According to Article 14 of the Indian Constitution, “The State shall not deny to any person equality before the law or the equal protection of the laws within the territory of India”. To have laws is one thing and to implement them is another. If this fundamental right exists, then why couldn’t the rights of a 12-year-old boy be protected? AFSPA came under the ambit of procedure established by the law, but it also took away the family’s right to seek justice. Why is the country treating some of its citizens different from the others? The Act does not allow people from the disturbed areas to take help from the court of law if they feel that their rights are violated, making them feel alienated from the country.
There have been various committees to review the AFSPA. The central government formed a five-member committee headed by Justice Jeevan Reddy in 2004. This committee was established to review the provisions of AFSPA and advise the Government of India to replace the Act with a more humane act. The committee submitted its report in 2005, and the government headed by then Prime Minister Manmohan Singh promised to replace it.
India is a signatory to various treaties which talk about stopping human rights violation. One such treaty is the Geneva Convention which has the following significant provisions:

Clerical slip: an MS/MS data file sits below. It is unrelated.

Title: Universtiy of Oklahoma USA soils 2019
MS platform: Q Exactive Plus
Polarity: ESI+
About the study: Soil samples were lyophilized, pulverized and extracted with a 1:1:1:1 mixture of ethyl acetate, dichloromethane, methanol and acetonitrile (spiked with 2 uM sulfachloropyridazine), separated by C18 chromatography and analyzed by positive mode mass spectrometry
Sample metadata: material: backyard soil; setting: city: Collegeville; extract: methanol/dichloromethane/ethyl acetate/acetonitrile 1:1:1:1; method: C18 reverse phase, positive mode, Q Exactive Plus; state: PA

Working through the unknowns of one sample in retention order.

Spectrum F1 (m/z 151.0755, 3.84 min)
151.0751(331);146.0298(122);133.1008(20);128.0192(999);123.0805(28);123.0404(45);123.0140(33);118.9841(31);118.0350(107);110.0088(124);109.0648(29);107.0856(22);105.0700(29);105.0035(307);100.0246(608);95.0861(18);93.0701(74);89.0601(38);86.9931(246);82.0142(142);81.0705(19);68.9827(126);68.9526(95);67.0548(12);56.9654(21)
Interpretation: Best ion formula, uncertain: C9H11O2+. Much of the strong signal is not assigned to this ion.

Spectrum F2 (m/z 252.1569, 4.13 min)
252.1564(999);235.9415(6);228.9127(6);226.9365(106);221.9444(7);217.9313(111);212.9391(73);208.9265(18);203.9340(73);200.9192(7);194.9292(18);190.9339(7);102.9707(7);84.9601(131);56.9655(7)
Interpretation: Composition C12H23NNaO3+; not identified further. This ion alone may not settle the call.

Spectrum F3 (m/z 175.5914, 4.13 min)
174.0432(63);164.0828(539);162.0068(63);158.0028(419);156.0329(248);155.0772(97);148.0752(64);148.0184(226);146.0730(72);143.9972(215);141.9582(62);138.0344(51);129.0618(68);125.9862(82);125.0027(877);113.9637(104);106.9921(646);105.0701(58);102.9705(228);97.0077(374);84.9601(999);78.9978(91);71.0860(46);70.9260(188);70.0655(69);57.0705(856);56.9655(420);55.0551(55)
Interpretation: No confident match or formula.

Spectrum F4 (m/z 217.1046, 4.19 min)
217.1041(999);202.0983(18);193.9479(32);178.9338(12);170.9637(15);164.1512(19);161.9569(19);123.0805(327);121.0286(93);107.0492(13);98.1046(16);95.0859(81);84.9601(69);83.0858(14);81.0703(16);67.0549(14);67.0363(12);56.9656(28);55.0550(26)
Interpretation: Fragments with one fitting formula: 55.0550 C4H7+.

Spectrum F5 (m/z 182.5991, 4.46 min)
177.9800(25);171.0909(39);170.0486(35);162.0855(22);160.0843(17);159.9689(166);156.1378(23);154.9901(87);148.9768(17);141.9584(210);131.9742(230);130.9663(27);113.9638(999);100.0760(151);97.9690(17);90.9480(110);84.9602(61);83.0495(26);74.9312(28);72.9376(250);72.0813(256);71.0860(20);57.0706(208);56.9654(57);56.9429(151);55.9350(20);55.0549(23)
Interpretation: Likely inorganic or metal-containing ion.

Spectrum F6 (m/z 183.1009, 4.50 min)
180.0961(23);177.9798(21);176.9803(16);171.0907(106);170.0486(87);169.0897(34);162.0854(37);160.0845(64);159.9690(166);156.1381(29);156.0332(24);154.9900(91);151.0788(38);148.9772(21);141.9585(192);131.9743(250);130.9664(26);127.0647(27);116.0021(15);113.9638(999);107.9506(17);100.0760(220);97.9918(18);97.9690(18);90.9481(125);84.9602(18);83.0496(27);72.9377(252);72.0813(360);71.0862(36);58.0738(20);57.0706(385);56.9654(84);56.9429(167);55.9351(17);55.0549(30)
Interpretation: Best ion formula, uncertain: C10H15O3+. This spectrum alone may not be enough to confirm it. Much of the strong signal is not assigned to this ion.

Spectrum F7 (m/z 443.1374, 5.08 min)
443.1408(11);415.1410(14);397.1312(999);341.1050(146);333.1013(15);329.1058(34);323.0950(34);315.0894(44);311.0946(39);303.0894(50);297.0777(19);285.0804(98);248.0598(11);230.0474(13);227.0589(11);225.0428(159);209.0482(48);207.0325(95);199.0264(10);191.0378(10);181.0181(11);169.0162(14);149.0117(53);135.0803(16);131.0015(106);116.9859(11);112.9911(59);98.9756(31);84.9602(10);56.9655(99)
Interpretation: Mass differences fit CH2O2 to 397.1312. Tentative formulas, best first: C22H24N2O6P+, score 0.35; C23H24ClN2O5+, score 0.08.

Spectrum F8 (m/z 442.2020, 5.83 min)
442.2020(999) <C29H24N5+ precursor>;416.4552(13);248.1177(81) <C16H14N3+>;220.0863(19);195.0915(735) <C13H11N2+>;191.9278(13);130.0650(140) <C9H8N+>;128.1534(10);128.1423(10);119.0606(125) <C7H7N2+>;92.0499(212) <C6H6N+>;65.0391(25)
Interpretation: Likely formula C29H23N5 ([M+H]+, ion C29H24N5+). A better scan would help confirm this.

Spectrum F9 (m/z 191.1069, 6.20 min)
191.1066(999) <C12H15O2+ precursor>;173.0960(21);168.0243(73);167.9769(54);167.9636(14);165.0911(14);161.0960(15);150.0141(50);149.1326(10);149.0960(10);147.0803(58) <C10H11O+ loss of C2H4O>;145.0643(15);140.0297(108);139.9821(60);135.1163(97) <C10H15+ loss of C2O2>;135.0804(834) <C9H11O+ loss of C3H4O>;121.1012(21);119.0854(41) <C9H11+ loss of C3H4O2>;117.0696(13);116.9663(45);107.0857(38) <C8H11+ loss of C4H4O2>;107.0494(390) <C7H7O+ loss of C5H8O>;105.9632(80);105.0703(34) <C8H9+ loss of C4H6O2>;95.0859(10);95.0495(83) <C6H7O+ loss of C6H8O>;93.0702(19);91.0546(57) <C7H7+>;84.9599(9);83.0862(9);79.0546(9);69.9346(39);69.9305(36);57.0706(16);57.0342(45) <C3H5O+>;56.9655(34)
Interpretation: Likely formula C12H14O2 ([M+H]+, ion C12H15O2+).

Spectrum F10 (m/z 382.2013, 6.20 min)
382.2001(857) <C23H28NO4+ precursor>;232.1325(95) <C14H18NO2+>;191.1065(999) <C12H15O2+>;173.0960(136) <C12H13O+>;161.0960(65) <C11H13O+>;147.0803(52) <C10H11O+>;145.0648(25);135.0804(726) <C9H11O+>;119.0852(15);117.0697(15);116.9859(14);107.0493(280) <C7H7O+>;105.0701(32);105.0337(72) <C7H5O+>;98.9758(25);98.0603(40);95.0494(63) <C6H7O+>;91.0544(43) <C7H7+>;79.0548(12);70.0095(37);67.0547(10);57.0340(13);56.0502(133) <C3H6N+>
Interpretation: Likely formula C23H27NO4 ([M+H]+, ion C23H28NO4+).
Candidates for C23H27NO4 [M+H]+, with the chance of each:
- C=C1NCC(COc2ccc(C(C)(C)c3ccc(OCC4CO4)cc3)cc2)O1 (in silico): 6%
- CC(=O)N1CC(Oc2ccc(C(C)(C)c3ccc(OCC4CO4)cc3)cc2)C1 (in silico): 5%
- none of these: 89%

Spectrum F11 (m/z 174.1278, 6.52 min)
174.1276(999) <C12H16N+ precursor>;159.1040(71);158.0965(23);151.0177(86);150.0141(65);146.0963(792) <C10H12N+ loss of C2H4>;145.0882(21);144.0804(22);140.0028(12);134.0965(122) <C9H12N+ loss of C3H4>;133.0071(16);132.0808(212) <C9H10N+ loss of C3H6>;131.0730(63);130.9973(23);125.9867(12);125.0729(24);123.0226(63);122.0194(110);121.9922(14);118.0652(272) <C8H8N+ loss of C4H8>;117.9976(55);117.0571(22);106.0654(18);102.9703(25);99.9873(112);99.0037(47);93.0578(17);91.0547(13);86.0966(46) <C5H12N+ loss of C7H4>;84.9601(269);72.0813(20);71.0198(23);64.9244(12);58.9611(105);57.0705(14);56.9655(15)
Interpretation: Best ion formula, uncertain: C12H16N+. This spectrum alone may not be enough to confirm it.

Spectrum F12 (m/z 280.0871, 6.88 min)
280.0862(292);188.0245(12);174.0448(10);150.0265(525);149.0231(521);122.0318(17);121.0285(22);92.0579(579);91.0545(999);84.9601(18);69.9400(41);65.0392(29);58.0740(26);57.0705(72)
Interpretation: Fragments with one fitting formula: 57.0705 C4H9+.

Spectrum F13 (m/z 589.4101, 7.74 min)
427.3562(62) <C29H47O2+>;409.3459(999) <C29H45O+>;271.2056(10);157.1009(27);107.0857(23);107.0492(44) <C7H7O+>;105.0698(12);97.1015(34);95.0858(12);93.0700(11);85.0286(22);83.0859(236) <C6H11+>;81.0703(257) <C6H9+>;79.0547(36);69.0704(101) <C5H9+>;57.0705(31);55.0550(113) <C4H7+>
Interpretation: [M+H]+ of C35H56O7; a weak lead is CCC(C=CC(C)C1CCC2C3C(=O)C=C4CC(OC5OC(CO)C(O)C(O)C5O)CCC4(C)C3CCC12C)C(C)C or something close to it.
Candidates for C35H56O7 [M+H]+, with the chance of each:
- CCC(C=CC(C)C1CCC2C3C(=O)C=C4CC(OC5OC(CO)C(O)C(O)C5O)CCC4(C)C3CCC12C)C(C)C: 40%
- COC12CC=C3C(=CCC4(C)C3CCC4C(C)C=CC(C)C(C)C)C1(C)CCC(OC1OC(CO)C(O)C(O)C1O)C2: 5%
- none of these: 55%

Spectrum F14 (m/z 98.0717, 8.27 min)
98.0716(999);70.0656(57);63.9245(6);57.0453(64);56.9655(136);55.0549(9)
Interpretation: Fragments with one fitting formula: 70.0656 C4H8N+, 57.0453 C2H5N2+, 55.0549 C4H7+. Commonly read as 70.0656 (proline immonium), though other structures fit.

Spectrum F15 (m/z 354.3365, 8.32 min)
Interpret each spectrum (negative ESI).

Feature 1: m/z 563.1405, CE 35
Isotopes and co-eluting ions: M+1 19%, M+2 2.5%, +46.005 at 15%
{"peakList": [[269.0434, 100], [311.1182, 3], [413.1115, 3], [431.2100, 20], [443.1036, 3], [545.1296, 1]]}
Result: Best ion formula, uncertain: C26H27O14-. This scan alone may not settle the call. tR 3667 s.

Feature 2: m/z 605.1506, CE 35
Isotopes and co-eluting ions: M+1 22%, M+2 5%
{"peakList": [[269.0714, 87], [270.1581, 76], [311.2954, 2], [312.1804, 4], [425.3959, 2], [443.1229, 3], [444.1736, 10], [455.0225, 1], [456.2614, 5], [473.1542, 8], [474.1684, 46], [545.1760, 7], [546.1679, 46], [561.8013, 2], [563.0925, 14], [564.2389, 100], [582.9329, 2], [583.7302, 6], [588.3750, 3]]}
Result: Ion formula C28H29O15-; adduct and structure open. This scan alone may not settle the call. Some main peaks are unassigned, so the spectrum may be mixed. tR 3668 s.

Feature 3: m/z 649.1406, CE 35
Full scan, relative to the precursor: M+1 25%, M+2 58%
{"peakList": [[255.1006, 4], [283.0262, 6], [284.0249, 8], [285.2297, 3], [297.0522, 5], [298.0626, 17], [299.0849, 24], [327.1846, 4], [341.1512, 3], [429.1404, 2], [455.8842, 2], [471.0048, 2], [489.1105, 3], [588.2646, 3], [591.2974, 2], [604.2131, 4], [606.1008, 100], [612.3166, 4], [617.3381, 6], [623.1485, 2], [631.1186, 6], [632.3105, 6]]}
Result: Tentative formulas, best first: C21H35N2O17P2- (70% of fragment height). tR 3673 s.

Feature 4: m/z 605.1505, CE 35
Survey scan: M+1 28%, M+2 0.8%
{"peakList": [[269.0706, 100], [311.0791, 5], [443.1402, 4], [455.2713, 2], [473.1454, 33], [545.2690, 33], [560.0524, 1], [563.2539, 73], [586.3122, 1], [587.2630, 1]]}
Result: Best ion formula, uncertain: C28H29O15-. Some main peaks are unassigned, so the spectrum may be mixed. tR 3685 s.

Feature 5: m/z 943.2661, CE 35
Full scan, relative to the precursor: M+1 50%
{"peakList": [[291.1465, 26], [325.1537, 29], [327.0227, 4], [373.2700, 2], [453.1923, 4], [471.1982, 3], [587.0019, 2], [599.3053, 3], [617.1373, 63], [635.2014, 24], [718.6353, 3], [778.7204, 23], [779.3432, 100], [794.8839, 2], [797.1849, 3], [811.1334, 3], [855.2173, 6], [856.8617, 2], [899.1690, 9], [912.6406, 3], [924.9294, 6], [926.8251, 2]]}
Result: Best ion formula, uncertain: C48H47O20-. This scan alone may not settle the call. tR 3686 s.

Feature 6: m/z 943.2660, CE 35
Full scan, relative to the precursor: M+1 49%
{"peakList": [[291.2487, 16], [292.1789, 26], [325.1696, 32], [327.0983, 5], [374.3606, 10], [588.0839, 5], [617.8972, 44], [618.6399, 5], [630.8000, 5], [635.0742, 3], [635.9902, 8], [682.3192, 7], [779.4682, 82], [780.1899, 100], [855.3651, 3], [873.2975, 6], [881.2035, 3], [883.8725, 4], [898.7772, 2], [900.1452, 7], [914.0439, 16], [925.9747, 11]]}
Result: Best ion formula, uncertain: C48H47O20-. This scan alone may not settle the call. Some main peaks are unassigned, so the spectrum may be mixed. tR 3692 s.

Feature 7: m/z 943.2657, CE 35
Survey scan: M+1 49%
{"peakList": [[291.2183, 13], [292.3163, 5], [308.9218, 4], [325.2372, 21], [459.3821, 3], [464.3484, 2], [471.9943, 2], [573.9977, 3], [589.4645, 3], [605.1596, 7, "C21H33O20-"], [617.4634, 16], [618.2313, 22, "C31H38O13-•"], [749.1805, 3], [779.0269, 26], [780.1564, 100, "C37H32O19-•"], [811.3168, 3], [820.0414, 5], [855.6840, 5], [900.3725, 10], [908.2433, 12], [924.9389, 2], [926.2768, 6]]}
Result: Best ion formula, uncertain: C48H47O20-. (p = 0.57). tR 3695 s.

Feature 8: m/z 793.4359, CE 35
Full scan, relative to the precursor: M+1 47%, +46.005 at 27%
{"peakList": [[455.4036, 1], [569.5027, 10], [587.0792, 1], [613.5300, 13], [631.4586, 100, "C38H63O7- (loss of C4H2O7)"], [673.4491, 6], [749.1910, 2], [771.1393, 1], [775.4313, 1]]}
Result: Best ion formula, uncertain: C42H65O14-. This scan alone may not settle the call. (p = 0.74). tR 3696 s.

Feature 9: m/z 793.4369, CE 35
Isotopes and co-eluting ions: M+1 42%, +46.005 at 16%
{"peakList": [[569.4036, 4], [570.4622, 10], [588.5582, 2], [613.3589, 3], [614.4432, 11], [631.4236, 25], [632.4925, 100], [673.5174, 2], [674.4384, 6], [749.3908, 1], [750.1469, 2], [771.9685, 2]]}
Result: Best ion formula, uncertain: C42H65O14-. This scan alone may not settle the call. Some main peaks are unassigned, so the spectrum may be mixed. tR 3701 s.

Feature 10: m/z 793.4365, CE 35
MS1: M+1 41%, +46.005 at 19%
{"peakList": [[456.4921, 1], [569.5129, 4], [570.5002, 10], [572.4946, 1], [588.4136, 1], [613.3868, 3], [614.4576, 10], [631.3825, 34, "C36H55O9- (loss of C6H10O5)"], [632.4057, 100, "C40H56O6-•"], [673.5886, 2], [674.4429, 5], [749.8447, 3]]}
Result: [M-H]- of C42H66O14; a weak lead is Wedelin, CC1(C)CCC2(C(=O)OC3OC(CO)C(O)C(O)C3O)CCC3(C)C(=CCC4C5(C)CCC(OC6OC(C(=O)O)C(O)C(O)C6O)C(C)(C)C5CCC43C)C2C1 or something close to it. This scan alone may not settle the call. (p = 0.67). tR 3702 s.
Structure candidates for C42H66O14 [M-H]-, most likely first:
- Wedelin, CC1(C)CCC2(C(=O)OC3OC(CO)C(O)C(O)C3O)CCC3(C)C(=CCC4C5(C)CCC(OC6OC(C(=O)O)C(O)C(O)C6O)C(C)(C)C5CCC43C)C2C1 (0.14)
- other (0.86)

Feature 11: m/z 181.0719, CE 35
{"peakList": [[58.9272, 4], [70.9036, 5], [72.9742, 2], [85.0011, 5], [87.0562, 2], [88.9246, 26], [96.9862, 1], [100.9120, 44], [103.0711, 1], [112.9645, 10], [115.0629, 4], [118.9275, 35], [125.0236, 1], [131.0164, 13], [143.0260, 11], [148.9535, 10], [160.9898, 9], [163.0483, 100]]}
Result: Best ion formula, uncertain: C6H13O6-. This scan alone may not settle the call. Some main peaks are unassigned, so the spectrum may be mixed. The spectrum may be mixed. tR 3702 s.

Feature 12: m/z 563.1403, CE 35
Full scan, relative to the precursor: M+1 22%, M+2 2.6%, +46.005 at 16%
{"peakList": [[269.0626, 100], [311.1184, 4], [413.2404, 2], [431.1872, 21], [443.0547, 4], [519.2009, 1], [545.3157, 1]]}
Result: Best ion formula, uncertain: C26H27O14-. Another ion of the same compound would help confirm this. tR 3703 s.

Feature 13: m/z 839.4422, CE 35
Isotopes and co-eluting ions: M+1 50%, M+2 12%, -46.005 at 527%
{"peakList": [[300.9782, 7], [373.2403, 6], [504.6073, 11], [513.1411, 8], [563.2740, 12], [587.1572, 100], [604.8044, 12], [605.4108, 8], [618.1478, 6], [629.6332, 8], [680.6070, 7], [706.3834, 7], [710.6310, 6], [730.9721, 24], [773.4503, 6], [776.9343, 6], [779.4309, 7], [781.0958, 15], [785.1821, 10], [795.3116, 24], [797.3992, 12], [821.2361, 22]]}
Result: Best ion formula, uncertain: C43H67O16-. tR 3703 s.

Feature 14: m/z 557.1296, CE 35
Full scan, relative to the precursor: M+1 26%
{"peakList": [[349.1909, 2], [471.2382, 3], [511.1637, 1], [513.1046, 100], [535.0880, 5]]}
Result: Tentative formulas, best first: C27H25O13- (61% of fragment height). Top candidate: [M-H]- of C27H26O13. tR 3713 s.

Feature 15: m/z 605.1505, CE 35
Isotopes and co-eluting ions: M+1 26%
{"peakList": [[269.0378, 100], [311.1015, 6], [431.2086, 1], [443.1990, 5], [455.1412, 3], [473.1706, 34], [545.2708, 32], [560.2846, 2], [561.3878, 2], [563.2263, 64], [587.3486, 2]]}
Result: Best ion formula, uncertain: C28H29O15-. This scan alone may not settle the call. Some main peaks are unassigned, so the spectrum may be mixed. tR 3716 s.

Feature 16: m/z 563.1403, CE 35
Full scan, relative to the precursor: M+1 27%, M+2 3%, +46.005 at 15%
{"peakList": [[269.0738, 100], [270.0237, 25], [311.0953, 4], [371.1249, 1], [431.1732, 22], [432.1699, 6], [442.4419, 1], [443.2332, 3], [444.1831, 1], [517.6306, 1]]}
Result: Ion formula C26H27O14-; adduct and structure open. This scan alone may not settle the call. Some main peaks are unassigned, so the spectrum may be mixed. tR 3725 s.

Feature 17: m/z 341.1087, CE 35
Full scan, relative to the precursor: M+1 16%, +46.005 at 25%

The issues addressed in additional Protocol II are:
Mohd Azad’s killing violated all the provisions mentioned above. The aim of this treaty was to stop violence against humanity and protect the rights of the people who are not directly involved in the hostilities. If international treaties don’t have any value why are they signed? Are they just to gain international popularity and show that India is a peace loving nation?
The AFSPA was enacted to control the militant groups in Assam, Jammu and Kashmir, Nagaland, Manipur and some parts of Arunachal Pradesh and Meghalaya. Frequent raids, fake encounters, demolition of private property and torture by the armed force made the lives of people living in the disturbed areas vulnerable. The residents of these states feel like they are not a part of India. So, the question that needs to be answered is, whether India is doing enough to make them feel like they are part of this country.
According to the Multidimensional Index of Backwardness published by the Reserve Bank of India, Arunachal Pradesh, Assam, Jammu Kashmir, Nagaland and Meghalaya are amongst the least developed states of the country. The Government of India should handle this situation with development and not with violence because this act is not helping the people of the “disturbed areas” believe that they are part of India.
According to Pradip Phanjoubam, “Hegemony-counter hegemony, violence-counter violence- the oppressive cycle of the oppression phenomenon can go on and on. The coercion of the AFSPA hence has served to feed the counter coercive reactions of the insurgents and vice versa. Small wonder then that even after 50 years, the situation in the Northeast is still ‘extraordinary’ enough to ‘deserve’ the AFSPA.”
The Armed Forces Special Powers Act was enacted to control militancy or rebellion against the nation. The armed forces started misusing the act and used violence against the citizens who were not militants as seen in the case of Mohd Azad and Oinam Papak. The case of Mohd and Oinam are just two examples, but fundamental human rights are violated every day in the disturbed areas. The AFSPA should be amended to ensure that the armed forces do not kill innocent people, without providing due justification.